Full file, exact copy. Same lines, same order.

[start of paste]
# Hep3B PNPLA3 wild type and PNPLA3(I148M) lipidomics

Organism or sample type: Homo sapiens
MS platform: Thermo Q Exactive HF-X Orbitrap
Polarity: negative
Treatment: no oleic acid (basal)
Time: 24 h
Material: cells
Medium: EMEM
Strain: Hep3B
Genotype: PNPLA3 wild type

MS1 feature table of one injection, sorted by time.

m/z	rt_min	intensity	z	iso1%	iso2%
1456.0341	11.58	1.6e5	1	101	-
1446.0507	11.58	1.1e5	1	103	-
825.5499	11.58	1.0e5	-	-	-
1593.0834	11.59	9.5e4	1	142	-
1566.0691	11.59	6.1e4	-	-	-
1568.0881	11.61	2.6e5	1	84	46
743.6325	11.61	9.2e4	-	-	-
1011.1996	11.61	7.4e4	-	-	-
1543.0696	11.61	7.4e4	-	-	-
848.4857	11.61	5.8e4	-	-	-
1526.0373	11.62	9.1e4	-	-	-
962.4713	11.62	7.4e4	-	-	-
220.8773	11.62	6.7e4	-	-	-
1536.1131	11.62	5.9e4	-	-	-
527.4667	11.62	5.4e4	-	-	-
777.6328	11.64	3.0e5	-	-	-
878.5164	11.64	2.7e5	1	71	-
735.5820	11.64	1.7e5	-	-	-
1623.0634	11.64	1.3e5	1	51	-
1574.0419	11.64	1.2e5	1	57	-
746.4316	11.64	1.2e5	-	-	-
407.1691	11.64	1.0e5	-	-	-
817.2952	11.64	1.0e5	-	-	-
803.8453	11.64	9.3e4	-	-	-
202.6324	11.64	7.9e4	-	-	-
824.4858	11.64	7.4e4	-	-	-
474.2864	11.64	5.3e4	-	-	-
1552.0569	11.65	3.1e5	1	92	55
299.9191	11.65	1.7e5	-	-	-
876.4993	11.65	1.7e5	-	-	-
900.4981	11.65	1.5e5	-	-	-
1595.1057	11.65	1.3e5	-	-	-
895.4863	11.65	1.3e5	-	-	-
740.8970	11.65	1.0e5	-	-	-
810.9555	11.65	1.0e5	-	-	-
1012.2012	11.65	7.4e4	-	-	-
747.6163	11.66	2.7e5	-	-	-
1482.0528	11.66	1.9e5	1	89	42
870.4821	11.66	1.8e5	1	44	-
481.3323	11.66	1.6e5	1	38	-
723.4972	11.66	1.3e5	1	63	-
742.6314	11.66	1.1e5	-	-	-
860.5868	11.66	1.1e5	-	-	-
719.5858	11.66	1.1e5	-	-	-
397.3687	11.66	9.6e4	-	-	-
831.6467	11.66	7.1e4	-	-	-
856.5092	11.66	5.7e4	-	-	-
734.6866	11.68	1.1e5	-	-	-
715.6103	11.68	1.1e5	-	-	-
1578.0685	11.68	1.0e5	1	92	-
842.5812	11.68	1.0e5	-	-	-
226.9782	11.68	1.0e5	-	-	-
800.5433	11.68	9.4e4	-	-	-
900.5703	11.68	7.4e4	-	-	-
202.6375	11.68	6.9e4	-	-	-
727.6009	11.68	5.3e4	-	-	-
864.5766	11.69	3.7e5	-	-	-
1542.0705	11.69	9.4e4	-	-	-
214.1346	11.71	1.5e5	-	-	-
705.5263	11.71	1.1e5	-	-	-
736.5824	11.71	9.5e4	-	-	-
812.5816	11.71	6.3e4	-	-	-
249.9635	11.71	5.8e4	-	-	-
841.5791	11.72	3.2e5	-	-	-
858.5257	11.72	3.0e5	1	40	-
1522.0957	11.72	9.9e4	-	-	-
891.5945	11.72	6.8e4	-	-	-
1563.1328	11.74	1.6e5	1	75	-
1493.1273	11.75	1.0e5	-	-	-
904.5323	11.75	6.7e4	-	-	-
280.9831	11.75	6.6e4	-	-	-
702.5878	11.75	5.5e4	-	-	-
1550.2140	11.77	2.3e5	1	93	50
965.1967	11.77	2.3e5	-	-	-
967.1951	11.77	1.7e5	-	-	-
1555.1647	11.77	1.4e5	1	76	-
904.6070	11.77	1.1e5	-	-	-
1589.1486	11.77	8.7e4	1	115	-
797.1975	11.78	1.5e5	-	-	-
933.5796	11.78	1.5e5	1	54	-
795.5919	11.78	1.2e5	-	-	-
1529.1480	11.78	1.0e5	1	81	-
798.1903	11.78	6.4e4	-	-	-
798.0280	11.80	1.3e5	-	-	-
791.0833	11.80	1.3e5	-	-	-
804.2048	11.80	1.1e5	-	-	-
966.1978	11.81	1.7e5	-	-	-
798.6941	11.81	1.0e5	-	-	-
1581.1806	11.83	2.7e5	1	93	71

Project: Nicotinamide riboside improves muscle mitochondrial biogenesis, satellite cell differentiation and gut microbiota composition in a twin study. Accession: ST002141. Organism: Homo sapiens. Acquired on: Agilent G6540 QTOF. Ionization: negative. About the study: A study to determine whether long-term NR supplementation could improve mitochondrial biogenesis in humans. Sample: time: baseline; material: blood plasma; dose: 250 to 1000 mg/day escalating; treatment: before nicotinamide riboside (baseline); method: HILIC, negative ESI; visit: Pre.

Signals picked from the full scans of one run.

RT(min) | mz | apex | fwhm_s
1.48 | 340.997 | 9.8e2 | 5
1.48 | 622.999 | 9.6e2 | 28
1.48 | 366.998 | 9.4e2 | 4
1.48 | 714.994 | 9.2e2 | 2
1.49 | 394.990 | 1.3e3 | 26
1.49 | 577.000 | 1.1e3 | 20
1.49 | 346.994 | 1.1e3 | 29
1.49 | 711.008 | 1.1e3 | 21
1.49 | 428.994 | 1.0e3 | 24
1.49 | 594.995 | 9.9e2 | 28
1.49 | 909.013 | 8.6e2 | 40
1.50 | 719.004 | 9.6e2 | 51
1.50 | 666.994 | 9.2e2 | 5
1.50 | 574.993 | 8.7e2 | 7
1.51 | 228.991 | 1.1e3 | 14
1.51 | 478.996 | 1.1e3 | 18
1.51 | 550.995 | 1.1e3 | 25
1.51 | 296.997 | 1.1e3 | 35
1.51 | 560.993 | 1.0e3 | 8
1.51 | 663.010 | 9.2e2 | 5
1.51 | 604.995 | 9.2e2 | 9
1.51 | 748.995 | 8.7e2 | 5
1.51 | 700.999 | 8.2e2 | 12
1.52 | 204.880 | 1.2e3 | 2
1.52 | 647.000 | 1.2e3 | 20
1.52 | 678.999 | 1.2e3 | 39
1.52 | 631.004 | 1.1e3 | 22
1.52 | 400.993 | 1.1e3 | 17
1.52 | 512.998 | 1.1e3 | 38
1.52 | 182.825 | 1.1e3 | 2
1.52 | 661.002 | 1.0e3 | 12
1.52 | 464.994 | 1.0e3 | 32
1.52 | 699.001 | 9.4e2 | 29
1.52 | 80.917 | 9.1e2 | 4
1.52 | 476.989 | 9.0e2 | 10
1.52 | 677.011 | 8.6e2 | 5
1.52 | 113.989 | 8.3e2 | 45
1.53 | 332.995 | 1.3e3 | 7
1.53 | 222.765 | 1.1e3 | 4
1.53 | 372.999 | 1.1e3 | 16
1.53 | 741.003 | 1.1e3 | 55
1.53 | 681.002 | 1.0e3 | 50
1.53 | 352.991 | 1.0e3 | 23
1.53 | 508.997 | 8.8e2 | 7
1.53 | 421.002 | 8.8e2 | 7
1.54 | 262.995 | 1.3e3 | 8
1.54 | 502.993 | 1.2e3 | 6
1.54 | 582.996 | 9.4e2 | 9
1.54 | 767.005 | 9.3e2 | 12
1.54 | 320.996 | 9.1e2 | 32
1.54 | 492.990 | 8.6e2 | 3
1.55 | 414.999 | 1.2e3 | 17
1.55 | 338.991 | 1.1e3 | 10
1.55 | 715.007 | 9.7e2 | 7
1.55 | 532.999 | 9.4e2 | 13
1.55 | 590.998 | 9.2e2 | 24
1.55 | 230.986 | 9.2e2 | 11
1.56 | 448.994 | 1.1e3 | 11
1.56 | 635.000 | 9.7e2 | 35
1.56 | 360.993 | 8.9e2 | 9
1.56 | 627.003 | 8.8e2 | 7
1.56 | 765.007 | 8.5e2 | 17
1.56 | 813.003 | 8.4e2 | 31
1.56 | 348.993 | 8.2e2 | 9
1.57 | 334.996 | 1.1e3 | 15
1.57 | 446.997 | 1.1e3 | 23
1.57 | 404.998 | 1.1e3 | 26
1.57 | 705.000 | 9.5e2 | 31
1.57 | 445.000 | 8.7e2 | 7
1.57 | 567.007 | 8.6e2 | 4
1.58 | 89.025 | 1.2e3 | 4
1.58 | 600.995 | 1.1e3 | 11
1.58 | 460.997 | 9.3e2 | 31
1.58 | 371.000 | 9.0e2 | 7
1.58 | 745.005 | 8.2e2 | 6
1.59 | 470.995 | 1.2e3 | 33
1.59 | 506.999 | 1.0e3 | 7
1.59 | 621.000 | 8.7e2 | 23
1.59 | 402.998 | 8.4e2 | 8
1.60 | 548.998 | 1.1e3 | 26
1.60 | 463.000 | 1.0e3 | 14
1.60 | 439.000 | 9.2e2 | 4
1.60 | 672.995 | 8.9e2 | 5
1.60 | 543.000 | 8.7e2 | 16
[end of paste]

# Hep3B PNPLA3 wild type and PNPLA3(I148M) lipidomics

Organism or sample type: Homo sapiens
MS platform: Thermo Q Exactive HF-X Orbitrap
Polarity: negative
Treatment: no oleic acid (basal)
Time: 24 h
Material: cells
Medium: EMEM
Strain: Hep3B
Genotype: PNPLA3 wild type

MS1 feature table of one injection, sorted by time.

m/z	rt_min	intensity	z	iso1%	iso2%
1456.0341	11.58	1.6e5	1	101	-
1446.0507	11.58	1.1e5	1	103	-
825.5499	11.58	1.0e5	-	-	-
1593.0834	11.59	9.5e4	1	142	-
1566.0691	11.59	6.1e4	-	-	-
1568.0881	11.61	2.6e5	1	84	46
743.6325	11.61	9.2e4	-	-	-
1011.1996	11.61	7.4e4	-	-	-
1543.0696	11.61	7.4e4	-	-	-
848.4857	11.61	5.8e4	-	-	-
1526.0373	11.62	9.1e4	-	-	-
962.4713	11.62	7.4e4	-	-	-
220.8773	11.62	6.7e4	-	-	-
1536.1131	11.62	5.9e4	-	-	-
527.4667	11.62	5.4e4	-	-	-
777.6328	11.64	3.0e5	-	-	-
878.5164	11.64	2.7e5	1	71	-
735.5820	11.64	1.7e5	-	-	-
1623.0634	11.64	1.3e5	1	51	-
1574.0419	11.64	1.2e5	1	57	-
746.4316	11.64	1.2e5	-	-	-
407.1691	11.64	1.0e5	-	-	-
817.2952	11.64	1.0e5	-	-	-
803.8453	11.64	9.3e4	-	-	-
202.6324	11.64	7.9e4	-	-	-
824.4858	11.64	7.4e4	-	-	-
474.2864	11.64	5.3e4	-	-	-
1552.0569	11.65	3.1e5	1	92	55
299.9191	11.65	1.7e5	-	-	-
876.4993	11.65	1.7e5	-	-	-
900.4981	11.65	1.5e5	-	-	-
1595.1057	11.65	1.3e5	-	-	-
895.4863	11.65	1.3e5	-	-	-
740.8970	11.65	1.0e5	-	-	-
810.9555	11.65	1.0e5	-	-	-
1012.2012	11.65	7.4e4	-	-	-
747.6163	11.66	2.7e5	-	-	-
1482.0528	11.66	1.9e5	1	89	42
870.4821	11.66	1.8e5	1	44	-
481.3323	11.66	1.6e5	1	38	-
723.4972	11.66	1.3e5	1	63	-
742.6314	11.66	1.1e5	-	-	-
860.5868	11.66	1.1e5	-	-	-
719.5858	11.66	1.1e5	-	-	-
397.3687	11.66	9.6e4	-	-	-
831.6467	11.66	7.1e4	-	-	-
856.5092	11.66	5.7e4	-	-	-
734.6866	11.68	1.1e5	-	-	-
715.6103	11.68	1.1e5	-	-	-
1578.0685	11.68	1.0e5	1	92	-
842.5812	11.68	1.0e5	-	-	-
226.9782	11.68	1.0e5	-	-	-
800.5433	11.68	9.4e4	-	-	-
900.5703	11.68	7.4e4	-	-	-
202.6375	11.68	6.9e4	-	-	-
727.6009	11.68	5.3e4	-	-	-
864.5766	11.69	3.7e5	-	-	-
1542.0705	11.69	9.4e4	-	-	-
214.1346	11.71	1.5e5	-	-	-
705.5263	11.71	1.1e5	-	-	-
736.5824	11.71	9.5e4	-	-	-
812.5816	11.71	6.3e4	-	-	-
249.9635	11.71	5.8e4	-	-	-
841.5791	11.72	3.2e5	-	-	-
858.5257	11.72	3.0e5	1	40	-
1522.0957	11.72	9.9e4	-	-	-
891.5945	11.72	6.8e4	-	-	-
1563.1328	11.74	1.6e5	1	75	-
1493.1273	11.75	1.0e5	-	-	-
904.5323	11.75	6.7e4	-	-	-
280.9831	11.75	6.6e4	-	-	-
702.5878	11.75	5.5e4	-	-	-
1550.2140	11.77	2.3e5	1	93	50
965.1967	11.77	2.3e5	-	-	-
967.1951	11.77	1.7e5	-	-	-
1555.1647	11.77	1.4e5	1	76	-
904.6070	11.77	1.1e5	-	-	-
1589.1486	11.77	8.7e4	1	115	-
797.1975	11.78	1.5e5	-	-	-
933.5796	11.78	1.5e5	1	54	-
795.5919	11.78	1.2e5	-	-	-
1529.1480	11.78	1.0e5	1	81	-
798.1903	11.78	6.4e4	-	-	-
798.0280	11.80	1.3e5	-	-	-
791.0833	11.80	1.3e5	-	-	-
804.2048	11.80	1.1e5	-	-	-
966.1978	11.81	1.7e5	-	-	-
798.6941	11.81	1.0e5	-	-	-
1581.1806	11.83	2.7e5	1	93	71

Project: Nicotinamide riboside improves muscle mitochondrial biogenesis, satellite cell differentiation and gut microbiota composition in a twin study. Accession: ST002141. Organism: Homo sapiens. Acquired on: Agilent G6540 QTOF. Ionization: negative. About the study: A study to determine whether long-term NR supplementation could improve mitochondrial biogenesis in humans. Sample: time: baseline; material: blood plasma; dose: 250 to 1000 mg/day escalating; treatment: before nicotinamide riboside (baseline); method: HILIC, negative ESI; visit: Pre.

Signals picked from the full scans of one run.

RT(min) | mz | apex | fwhm_s
1.48 | 340.997 | 9.8e2 | 5
1.48 | 622.999 | 9.6e2 | 28
1.48 | 366.998 | 9.4e2 | 4
1.48 | 714.994 | 9.2e2 | 2
1.49 | 394.990 | 1.3e3 | 26
1.49 | 577.000 | 1.1e3 | 20
1.49 | 346.994 | 1.1e3 | 29
1.49 | 711.008 | 1.1e3 | 21
1.49 | 428.994 | 1.0e3 | 24
1.49 | 594.995 | 9.9e2 | 28
1.49 | 909.013 | 8.6e2 | 40
1.50 | 719.004 | 9.6e2 | 51
1.50 | 666.994 | 9.2e2 | 5
1.50 | 574.993 | 8.7e2 | 7
1.51 | 228.991 | 1.1e3 | 14
1.51 | 478.996 | 1.1e3 | 18
1.51 | 550.995 | 1.1e3 | 25
1.51 | 296.997 | 1.1e3 | 35
1.51 | 560.993 | 1.0e3 | 8
1.51 | 663.010 | 9.2e2 | 5
1.51 | 604.995 | 9.2e2 | 9
1.51 | 748.995 | 8.7e2 | 5
1.51 | 700.999 | 8.2e2 | 12
1.52 | 204.880 | 1.2e3 | 2
1.52 | 647.000 | 1.2e3 | 20
1.52 | 678.999 | 1.2e3 | 39
1.52 | 631.004 | 1.1e3 | 22
1.52 | 400.993 | 1.1e3 | 17
1.52 | 512.998 | 1.1e3 | 38
1.52 | 182.825 | 1.1e3 | 2
1.52 | 661.002 | 1.0e3 | 12
1.52 | 464.994 | 1.0e3 | 32
1.52 | 699.001 | 9.4e2 | 29
1.52 | 80.917 | 9.1e2 | 4
1.52 | 476.989 | 9.0e2 | 10
1.52 | 677.011 | 8.6e2 | 5
1.52 | 113.989 | 8.3e2 | 45
1.53 | 332.995 | 1.3e3 | 7
1.53 | 222.765 | 1.1e3 | 4
1.53 | 372.999 | 1.1e3 | 16
1.53 | 741.003 | 1.1e3 | 55
1.53 | 681.002 | 1.0e3 | 50
1.53 | 352.991 | 1.0e3 | 23
1.53 | 508.997 | 8.8e2 | 7
1.53 | 421.002 | 8.8e2 | 7
1.54 | 262.995 | 1.3e3 | 8
1.54 | 502.993 | 1.2e3 | 6
1.54 | 582.996 | 9.4e2 | 9
1.54 | 767.005 | 9.3e2 | 12
1.54 | 320.996 | 9.1e2 | 32
1.54 | 492.990 | 8.6e2 | 3
1.55 | 414.999 | 1.2e3 | 17
1.55 | 338.991 | 1.1e3 | 10
1.55 | 715.007 | 9.7e2 | 7
1.55 | 532.999 | 9.4e2 | 13
1.55 | 590.998 | 9.2e2 | 24
1.55 | 230.986 | 9.2e2 | 11
1.56 | 448.994 | 1.1e3 | 11
1.56 | 635.000 | 9.7e2 | 35
1.56 | 360.993 | 8.9e2 | 9
1.56 | 627.003 | 8.8e2 | 7
1.56 | 765.007 | 8.5e2 | 17
1.56 | 813.003 | 8.4e2 | 31
1.56 | 348.993 | 8.2e2 | 9
1.57 | 334.996 | 1.1e3 | 15
1.57 | 446.997 | 1.1e3 | 23
1.57 | 404.998 | 1.1e3 | 26
1.57 | 705.000 | 9.5e2 | 31
1.57 | 445.000 | 8.7e2 | 7
1.57 | 567.007 | 8.6e2 | 4
1.58 | 89.025 | 1.2e3 | 4
1.58 | 600.995 | 1.1e3 | 11
1.58 | 460.997 | 9.3e2 | 31
1.58 | 371.000 | 9.0e2 | 7
1.58 | 745.005 | 8.2e2 | 6
1.59 | 470.995 | 1.2e3 | 33
1.59 | 506.999 | 1.0e3 | 7
1.59 | 621.000 | 8.7e2 | 23
1.59 | 402.998 | 8.4e2 | 8
1.60 | 548.998 | 1.1e3 | 26
1.60 | 463.000 | 1.0e3 | 14
1.60 | 439.000 | 9.2e2 | 4
1.60 | 672.995 | 8.9e2 | 5
1.60 | 543.000 | 8.7e2 | 16